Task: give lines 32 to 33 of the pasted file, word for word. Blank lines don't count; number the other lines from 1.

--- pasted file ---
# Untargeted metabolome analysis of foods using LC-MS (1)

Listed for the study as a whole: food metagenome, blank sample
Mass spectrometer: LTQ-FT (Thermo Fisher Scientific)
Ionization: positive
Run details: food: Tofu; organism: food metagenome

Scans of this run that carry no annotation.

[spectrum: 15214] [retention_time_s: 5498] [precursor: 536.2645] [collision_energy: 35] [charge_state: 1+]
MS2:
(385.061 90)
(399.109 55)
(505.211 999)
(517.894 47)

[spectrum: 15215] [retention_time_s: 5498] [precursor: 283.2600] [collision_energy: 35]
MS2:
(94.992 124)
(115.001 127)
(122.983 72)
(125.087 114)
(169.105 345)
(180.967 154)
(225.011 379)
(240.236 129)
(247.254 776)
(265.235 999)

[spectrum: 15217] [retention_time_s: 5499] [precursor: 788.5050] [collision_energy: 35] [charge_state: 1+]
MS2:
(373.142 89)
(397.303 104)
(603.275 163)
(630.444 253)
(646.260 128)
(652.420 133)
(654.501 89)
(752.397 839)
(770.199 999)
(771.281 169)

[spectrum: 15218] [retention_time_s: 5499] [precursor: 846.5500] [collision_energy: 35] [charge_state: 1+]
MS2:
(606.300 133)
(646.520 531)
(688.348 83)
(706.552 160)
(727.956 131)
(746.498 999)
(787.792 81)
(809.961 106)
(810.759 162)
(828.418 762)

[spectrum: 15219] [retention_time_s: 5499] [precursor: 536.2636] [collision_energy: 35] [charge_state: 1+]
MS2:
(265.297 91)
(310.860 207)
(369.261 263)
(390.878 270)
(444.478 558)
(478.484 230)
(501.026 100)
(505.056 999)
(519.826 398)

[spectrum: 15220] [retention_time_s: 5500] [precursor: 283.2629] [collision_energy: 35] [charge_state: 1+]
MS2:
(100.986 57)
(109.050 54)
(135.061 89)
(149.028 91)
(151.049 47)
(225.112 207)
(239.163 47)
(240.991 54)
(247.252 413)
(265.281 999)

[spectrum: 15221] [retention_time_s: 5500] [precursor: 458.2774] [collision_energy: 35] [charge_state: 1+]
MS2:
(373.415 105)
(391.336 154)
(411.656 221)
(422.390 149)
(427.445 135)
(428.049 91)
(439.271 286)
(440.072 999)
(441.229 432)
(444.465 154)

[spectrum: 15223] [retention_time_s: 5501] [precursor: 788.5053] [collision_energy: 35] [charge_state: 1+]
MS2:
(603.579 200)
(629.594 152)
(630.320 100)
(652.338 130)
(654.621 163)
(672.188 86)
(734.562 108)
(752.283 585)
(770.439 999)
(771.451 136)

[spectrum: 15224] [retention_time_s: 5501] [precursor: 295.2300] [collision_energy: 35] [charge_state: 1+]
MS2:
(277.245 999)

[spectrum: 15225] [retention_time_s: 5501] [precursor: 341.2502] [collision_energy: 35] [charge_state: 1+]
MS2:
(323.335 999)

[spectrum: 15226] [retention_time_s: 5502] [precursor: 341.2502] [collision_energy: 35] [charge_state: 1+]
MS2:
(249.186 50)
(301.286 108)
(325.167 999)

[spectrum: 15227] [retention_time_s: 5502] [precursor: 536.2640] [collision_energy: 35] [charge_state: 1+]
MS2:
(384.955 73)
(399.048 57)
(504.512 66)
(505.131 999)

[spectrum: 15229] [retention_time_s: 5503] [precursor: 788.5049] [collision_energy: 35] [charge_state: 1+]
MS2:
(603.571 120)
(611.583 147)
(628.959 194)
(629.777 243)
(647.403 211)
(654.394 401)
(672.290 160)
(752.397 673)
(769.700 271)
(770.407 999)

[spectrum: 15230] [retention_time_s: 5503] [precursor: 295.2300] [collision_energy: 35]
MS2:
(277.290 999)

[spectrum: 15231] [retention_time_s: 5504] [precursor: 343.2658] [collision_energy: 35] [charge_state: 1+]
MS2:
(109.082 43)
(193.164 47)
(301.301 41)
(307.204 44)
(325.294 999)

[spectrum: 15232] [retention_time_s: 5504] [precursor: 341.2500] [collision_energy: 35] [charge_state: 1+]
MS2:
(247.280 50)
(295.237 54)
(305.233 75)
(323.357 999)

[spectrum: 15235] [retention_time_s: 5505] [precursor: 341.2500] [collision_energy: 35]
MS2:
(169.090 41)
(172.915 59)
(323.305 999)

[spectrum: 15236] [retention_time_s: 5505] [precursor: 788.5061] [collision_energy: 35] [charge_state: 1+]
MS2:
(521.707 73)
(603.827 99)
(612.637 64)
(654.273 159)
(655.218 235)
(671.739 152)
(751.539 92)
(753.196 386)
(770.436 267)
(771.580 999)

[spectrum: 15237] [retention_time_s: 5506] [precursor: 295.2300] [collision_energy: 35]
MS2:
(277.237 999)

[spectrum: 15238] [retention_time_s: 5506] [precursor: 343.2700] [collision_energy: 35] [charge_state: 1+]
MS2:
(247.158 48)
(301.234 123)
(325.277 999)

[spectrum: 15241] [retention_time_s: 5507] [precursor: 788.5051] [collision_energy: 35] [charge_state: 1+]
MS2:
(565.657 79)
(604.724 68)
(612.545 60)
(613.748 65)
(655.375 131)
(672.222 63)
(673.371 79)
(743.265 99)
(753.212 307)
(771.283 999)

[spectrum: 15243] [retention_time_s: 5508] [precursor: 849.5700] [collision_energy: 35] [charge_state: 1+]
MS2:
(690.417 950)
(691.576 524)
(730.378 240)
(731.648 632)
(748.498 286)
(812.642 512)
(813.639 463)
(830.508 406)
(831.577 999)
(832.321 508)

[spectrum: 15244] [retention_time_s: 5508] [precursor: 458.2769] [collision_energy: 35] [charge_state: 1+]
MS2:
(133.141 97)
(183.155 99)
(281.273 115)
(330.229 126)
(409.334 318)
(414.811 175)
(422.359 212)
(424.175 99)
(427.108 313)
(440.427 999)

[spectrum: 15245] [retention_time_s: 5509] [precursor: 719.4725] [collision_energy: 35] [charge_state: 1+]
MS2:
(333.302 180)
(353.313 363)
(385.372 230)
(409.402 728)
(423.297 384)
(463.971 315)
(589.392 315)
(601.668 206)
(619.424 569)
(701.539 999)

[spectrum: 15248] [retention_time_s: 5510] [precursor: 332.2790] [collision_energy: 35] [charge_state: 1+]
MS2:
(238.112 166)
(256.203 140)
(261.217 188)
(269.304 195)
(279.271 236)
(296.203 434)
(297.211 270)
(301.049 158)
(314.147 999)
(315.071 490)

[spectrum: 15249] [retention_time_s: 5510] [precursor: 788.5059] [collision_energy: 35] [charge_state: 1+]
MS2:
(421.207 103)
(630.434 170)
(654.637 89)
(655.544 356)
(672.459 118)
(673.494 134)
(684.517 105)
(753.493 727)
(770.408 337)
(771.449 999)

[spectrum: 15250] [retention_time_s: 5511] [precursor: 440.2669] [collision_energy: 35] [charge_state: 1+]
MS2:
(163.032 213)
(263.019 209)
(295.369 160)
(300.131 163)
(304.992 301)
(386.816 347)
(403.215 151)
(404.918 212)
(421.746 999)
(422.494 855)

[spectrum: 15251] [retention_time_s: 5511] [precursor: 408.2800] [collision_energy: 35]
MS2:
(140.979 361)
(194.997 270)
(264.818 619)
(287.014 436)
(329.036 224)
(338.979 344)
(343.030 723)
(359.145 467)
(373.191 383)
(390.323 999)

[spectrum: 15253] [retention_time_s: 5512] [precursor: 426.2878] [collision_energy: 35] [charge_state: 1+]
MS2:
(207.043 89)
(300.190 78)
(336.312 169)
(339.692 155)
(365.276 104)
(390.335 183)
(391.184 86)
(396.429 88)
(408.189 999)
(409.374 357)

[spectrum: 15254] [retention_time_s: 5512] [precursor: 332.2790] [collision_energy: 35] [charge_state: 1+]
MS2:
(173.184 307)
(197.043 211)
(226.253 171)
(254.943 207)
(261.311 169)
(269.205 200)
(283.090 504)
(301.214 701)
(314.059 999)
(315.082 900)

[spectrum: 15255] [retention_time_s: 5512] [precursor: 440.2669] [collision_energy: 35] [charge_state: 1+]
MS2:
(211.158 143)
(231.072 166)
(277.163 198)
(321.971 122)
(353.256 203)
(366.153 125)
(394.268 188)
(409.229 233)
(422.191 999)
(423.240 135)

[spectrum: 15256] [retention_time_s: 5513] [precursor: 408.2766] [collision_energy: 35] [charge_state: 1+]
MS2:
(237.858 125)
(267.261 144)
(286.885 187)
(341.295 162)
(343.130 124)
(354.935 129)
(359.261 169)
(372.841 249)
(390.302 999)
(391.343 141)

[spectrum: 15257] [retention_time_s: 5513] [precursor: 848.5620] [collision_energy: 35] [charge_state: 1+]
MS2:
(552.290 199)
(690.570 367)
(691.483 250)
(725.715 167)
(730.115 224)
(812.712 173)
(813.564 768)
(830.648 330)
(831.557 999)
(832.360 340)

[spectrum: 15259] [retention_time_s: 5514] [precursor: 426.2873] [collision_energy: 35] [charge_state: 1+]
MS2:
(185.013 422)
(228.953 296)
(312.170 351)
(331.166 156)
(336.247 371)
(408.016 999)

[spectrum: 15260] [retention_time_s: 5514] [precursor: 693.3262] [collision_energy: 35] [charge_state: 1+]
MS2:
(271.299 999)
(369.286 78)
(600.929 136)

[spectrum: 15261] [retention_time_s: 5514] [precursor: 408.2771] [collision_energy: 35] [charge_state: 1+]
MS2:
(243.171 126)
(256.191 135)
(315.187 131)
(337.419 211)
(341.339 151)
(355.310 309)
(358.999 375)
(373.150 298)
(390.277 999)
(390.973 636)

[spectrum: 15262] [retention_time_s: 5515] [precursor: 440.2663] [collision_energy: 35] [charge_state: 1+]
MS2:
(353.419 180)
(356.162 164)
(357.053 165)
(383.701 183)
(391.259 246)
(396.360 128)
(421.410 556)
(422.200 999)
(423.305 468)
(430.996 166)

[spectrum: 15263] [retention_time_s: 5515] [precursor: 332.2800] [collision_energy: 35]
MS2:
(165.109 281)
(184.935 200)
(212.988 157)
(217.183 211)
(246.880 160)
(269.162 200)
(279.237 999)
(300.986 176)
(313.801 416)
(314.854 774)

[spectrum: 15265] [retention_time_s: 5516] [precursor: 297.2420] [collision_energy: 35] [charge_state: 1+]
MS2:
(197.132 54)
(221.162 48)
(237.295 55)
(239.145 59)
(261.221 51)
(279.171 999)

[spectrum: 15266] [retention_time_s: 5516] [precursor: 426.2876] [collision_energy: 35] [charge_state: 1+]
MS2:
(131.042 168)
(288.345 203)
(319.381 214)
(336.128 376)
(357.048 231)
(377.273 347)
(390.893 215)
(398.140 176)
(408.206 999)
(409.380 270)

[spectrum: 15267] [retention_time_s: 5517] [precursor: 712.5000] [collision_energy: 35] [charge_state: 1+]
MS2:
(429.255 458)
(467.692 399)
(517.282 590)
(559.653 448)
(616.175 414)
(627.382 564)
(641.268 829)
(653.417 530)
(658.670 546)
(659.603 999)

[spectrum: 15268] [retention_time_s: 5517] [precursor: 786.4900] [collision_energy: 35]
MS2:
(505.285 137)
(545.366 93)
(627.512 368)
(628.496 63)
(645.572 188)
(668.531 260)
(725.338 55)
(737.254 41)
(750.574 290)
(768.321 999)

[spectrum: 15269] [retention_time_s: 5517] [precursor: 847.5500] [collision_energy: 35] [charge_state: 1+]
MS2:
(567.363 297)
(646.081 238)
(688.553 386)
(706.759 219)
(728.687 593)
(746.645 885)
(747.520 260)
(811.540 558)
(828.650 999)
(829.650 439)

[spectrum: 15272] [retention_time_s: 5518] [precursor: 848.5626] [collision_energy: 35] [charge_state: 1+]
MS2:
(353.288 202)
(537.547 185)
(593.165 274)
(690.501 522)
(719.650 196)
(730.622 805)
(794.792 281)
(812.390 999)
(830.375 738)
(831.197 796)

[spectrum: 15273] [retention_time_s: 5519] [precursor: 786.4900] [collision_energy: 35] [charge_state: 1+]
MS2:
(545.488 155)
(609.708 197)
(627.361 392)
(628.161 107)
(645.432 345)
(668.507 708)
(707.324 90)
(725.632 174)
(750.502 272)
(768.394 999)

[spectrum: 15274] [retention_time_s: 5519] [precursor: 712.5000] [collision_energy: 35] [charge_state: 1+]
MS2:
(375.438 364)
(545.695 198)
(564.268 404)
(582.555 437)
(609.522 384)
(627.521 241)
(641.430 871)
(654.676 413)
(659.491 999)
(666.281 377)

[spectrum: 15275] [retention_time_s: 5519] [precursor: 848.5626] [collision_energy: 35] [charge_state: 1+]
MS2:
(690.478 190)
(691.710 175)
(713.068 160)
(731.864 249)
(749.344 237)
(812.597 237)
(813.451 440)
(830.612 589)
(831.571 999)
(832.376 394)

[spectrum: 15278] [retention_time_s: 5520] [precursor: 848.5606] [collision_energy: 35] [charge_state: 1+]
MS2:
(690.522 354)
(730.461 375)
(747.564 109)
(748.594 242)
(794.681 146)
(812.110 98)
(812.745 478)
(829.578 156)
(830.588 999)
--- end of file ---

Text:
(652.420 133)
(654.501 89)